In general, if a person were to watch me work—which I am grateful no one ever has—I suspect it might look like a lot of cutting and pasting of notes, stopping, starting, staring, intermittent flurries (as the weatherpeople say), sudden visitations (by invisible forces), the contemplation of the spines of various dictionaries and reference books stacked behind the computer, and much reheating of cold coffee (a metaphor and not a metaphor). But what it feels like is running as far as I can with a voice, a tuneful patch of a long, nagging idea. It is a daily struggle that doesn’t even always occur daily. From the time I first started writing, the trick for me has always been to construct a life in which writing could occur. I have never been blocked, never lost faith (or never lost it for longer than necessary, shall we say) never not had ideas and scraps sitting around in notebooks or on Post-its adhered to the desk edge, but I have always been slow and have never had a protracted run of free time. I have always had to hold down a paying job of some sort and now I’m the mother of a small child as well, and the ability to make a literary life while teaching and parenting (to say nothing of housework) is sometimes beyond me. I don’t feel completely outwitted by it but it is increasingly a struggle. If I had a staff of even one person, or could tolerate a small amphetamine habit, or entertain the possibility of weekly blood transfusions, or had been married to Vera Nabokov, or had a housespouse of even minimal abilities, a literary life would be easier to bring about. (In my mind I see all your male readers rolling their eyes. But your female ones—what is that? Are they nodding in agreement? Are their fists in the air?) It’s hardly news that it is difficult to keep the intellectual and artistic hum of your brain going when one is mired in housewifery. This is, I realize, an old complaint from women, but for working women everywhere it continues to have great currency.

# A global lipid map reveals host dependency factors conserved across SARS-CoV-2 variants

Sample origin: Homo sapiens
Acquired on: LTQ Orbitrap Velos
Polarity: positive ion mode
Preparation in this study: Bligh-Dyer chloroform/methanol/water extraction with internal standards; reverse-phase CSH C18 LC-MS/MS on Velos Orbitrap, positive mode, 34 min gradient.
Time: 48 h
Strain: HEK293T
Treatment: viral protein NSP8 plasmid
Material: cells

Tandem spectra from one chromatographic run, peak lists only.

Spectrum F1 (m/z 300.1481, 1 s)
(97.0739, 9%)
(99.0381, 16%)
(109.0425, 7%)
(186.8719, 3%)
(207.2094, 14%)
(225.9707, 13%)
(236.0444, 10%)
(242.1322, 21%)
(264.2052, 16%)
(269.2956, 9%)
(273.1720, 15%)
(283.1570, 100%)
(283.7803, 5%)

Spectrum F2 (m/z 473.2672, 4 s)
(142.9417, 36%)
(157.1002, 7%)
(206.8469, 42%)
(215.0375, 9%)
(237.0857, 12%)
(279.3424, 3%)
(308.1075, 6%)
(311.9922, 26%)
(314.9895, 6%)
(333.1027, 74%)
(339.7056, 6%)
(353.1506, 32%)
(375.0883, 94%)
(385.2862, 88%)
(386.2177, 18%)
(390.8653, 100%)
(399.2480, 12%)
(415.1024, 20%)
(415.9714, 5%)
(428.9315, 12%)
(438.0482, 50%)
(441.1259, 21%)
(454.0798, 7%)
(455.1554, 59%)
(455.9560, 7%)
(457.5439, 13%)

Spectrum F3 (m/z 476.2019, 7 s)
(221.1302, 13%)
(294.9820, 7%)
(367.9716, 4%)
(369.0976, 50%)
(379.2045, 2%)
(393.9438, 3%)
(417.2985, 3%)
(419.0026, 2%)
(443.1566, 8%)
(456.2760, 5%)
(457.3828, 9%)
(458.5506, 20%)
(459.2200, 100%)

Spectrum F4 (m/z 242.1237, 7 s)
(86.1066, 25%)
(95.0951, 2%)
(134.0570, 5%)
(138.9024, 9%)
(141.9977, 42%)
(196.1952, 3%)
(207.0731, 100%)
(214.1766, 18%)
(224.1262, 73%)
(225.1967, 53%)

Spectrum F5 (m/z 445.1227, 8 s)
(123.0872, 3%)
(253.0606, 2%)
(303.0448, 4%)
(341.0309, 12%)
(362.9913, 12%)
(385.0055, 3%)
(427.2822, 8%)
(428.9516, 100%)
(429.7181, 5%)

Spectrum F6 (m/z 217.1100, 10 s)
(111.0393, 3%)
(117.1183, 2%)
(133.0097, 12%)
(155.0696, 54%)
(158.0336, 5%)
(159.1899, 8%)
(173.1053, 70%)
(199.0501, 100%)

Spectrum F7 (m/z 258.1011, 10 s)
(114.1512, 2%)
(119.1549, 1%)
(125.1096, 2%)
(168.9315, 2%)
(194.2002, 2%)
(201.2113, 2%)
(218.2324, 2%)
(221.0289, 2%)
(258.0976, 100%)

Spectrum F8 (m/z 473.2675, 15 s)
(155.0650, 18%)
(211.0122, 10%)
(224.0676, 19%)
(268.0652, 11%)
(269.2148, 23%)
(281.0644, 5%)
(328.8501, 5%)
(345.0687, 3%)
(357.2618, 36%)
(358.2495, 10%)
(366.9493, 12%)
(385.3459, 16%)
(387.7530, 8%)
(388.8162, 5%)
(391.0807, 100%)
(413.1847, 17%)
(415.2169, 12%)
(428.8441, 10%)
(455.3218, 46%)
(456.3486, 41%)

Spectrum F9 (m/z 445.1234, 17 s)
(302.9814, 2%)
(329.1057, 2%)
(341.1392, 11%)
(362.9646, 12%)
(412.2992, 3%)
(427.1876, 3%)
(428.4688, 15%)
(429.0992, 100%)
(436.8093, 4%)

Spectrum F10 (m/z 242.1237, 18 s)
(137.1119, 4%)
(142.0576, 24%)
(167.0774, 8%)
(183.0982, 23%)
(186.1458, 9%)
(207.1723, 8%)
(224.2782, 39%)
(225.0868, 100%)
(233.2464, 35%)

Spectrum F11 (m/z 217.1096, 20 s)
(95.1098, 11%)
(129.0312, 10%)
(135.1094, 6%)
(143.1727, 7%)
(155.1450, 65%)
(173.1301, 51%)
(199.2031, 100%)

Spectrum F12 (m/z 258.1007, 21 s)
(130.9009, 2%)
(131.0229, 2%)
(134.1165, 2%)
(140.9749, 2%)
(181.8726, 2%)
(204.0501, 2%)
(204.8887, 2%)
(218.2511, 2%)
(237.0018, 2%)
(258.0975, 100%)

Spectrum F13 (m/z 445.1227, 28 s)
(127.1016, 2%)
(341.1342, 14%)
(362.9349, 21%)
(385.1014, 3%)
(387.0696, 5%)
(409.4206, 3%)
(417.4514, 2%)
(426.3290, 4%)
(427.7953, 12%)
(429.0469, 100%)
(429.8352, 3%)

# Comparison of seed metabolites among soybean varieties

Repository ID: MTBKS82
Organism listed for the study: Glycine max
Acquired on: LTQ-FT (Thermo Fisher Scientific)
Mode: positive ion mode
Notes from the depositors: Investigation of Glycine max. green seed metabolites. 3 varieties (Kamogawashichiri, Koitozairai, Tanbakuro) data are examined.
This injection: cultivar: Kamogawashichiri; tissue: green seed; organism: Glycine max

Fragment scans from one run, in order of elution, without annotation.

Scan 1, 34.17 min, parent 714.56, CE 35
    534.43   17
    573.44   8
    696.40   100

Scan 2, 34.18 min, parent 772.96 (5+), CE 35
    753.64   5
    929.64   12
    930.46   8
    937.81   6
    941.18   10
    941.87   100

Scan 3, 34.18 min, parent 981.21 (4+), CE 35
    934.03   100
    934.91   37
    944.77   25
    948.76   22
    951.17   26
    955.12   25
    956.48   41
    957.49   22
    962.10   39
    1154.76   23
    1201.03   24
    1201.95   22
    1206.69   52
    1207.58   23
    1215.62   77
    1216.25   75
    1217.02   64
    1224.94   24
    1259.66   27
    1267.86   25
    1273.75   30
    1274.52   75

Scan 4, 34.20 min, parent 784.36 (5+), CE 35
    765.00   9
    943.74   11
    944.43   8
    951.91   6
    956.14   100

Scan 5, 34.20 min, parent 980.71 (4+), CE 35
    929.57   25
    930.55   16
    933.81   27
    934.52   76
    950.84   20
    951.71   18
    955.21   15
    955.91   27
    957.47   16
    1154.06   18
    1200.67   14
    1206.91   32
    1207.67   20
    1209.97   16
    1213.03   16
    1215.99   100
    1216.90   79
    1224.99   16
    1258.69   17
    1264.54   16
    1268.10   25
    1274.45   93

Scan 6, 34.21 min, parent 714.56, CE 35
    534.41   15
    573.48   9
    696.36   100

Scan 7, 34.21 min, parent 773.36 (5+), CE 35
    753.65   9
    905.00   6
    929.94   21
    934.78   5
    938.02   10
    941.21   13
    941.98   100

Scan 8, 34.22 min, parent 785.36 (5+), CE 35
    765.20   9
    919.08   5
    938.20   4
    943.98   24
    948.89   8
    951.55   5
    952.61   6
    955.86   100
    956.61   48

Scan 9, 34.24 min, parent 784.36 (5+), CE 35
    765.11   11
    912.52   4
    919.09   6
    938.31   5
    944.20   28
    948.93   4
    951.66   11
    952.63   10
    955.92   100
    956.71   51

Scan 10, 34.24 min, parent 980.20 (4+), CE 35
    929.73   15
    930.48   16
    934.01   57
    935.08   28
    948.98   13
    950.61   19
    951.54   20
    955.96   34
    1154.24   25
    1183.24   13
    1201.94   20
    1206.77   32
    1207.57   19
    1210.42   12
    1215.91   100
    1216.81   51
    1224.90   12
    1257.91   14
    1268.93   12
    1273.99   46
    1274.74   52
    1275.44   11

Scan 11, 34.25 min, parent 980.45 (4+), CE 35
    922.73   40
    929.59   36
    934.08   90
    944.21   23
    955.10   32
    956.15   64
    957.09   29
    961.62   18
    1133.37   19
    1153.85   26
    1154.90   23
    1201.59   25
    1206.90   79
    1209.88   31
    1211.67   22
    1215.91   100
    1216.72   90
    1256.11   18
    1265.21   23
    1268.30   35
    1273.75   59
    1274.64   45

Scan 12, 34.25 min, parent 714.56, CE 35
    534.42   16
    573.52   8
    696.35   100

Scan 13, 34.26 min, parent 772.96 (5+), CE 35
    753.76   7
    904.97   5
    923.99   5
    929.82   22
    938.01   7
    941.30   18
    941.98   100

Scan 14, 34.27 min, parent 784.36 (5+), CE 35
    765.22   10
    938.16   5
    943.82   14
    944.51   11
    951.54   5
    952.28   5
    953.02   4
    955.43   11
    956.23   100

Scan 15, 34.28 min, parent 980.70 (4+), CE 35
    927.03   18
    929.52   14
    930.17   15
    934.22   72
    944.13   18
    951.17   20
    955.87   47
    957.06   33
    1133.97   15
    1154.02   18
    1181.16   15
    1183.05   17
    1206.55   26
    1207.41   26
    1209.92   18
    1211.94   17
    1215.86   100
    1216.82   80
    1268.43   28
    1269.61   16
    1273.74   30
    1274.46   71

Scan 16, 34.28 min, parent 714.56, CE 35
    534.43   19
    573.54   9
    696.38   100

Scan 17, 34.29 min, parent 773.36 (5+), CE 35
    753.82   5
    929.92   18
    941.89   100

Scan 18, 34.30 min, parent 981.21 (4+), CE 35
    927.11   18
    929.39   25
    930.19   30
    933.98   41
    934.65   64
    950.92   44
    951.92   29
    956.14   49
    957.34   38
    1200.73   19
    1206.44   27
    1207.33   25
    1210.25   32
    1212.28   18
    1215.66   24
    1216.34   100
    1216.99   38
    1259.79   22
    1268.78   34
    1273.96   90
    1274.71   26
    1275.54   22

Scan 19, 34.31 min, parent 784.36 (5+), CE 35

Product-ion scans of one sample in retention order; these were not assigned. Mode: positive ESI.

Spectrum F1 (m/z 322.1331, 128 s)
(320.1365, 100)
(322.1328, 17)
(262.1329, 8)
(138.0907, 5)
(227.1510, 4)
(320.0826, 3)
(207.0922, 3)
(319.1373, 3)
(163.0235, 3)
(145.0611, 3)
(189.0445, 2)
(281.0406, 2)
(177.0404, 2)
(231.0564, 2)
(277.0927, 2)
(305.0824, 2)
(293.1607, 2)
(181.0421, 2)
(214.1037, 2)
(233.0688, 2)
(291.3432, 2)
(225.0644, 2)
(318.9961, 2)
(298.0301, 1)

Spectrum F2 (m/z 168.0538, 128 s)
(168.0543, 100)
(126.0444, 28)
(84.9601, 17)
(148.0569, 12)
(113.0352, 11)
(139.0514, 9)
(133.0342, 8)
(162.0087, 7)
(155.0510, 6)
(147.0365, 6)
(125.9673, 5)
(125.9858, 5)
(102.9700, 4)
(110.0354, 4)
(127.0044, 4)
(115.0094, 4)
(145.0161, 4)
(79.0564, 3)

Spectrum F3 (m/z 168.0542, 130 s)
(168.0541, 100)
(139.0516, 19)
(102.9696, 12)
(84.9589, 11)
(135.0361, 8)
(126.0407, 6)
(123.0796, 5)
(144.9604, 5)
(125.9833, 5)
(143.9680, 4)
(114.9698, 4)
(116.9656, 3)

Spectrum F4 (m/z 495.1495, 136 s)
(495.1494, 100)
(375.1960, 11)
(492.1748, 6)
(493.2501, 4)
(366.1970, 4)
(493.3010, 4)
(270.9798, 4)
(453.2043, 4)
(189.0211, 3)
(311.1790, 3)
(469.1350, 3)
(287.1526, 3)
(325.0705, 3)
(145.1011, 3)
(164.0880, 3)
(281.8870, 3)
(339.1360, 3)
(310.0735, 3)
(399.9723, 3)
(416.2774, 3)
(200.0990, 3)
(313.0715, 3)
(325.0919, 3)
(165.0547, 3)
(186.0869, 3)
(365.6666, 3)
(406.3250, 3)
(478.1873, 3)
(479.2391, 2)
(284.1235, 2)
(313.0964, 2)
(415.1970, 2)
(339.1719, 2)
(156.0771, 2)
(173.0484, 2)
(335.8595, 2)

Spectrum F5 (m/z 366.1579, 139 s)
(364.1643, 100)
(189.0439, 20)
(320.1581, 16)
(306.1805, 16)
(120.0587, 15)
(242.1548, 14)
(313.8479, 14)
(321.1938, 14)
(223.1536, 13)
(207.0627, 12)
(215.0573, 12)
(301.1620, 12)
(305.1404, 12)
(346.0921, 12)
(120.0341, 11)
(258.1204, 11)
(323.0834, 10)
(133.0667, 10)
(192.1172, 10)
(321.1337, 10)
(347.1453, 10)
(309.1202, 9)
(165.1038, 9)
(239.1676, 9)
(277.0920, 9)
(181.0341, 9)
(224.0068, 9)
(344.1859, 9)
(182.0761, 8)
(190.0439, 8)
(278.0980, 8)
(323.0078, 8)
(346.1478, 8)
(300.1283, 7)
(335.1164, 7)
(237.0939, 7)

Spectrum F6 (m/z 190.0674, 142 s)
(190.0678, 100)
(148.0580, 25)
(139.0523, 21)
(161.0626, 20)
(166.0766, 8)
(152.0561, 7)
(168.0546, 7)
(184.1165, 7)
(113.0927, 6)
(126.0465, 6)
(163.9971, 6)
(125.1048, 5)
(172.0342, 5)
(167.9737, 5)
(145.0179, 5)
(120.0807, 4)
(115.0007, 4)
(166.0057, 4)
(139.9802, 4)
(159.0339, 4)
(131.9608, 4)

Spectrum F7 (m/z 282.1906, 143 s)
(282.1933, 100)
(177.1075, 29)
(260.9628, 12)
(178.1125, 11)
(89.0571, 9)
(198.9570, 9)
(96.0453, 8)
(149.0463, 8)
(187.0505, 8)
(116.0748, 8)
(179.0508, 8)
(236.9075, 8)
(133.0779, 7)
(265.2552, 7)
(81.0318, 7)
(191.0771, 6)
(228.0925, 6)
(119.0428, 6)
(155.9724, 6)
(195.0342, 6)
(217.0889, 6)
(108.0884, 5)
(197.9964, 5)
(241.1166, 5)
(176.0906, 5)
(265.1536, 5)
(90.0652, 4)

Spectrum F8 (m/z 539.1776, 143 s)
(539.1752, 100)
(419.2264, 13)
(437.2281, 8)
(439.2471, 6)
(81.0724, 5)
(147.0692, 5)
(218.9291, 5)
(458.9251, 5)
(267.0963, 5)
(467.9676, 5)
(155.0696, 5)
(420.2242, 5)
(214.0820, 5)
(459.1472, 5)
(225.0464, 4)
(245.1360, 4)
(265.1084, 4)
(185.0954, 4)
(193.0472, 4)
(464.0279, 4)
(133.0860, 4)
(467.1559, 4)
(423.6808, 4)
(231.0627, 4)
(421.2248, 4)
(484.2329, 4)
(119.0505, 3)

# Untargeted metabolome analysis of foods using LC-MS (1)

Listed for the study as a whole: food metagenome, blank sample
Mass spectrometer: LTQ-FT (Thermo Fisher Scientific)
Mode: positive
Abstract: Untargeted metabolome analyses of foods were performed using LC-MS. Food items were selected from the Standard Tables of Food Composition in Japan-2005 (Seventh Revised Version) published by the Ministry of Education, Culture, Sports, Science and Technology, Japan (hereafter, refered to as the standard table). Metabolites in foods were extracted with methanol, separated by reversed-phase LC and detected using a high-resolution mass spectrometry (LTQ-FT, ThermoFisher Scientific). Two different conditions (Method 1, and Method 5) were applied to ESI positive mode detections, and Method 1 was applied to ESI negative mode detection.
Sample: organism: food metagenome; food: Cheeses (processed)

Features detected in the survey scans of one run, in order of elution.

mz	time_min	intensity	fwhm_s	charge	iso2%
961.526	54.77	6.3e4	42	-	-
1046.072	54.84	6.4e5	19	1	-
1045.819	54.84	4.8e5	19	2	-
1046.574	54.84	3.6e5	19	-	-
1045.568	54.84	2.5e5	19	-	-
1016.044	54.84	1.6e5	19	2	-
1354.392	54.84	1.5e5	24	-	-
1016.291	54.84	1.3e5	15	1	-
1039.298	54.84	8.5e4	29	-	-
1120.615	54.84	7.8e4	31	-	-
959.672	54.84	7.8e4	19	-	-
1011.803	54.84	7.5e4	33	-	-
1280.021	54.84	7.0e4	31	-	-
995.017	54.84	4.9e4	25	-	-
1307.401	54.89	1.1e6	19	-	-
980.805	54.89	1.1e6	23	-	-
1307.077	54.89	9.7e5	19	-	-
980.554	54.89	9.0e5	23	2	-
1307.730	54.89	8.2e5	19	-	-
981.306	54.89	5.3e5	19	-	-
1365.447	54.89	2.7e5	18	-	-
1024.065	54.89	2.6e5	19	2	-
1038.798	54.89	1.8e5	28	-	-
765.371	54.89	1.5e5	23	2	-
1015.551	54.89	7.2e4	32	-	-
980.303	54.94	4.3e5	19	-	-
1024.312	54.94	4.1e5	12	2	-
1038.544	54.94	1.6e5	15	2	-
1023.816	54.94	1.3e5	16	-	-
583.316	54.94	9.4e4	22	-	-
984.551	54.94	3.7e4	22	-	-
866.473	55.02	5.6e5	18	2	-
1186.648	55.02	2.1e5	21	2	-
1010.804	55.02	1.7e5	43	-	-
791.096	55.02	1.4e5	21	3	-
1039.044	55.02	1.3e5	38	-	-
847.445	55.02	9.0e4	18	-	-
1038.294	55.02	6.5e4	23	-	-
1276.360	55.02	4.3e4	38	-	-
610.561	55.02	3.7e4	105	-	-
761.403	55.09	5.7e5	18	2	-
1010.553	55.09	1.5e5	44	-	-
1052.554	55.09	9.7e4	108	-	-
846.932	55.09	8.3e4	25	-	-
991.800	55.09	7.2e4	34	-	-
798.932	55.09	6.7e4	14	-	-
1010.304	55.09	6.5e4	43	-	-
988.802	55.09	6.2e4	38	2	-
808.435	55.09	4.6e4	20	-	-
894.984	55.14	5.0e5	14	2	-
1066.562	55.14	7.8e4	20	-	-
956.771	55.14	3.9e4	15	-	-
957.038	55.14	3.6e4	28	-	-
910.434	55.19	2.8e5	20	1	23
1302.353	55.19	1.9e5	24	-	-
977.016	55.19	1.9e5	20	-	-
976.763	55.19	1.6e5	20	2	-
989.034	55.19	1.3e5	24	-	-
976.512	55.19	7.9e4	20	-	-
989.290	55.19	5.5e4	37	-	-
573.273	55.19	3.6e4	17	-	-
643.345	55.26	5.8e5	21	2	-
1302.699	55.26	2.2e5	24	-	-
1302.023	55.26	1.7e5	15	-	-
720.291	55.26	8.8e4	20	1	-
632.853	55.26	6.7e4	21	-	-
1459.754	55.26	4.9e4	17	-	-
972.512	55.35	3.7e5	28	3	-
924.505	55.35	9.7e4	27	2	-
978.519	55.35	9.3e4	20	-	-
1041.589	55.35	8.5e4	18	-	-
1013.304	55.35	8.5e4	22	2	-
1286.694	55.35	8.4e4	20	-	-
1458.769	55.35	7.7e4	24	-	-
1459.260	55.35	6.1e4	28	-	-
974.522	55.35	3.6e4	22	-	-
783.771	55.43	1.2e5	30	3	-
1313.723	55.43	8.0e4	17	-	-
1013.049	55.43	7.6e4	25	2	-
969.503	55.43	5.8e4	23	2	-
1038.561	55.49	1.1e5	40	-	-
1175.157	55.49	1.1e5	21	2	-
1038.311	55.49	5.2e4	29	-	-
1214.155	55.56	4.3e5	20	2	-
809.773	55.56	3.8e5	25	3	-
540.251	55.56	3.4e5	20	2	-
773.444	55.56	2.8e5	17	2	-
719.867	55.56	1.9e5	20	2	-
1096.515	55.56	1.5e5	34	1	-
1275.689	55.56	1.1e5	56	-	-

Birds of America by Lorrie Moore
Lorrie Moore was one of those names I kept hearing around the book blogosphere, so when I saw this in fave used bookstore (I know, getting a little repetitive in the “where I got this book” department…) I picked it up.
Birds of America is a collection of short stories. What is there to say? Moore’s writing is really, really good. And the stories are really, really sad. So, you might think that this wouldn’t be the best choice for late-night-when-you-can’t-sleep reading (which is what I found myself doing a few times), and yet… somehow it was okay, because they are funny (witty, clever, biting, sarcastic) as well as sad.
Not having read any of Moore’s work before, I kept waiting for her to veer into slit-your-wrists territory, but she always pulled back before she got there (now that’s talent). The negative reviews at Amazon (I do so love reading those after I finish a book! hee!) call the book depressing, but I disagree. It’s sad, but not depressing.
Since BoA was published in 1998, I couldn’t resist a trip back to the early days of the interwebs:
- NY Times Featured Author: Lorrie Moore (from September 20, 1998).
- Dave Eggers reviews Birds of America — “funny and mean” — in Salon (from October 2, 1998).
- Interview with Lorrie Moore in Salon (from October 27, 1998).
One of the best things I’ve read this year!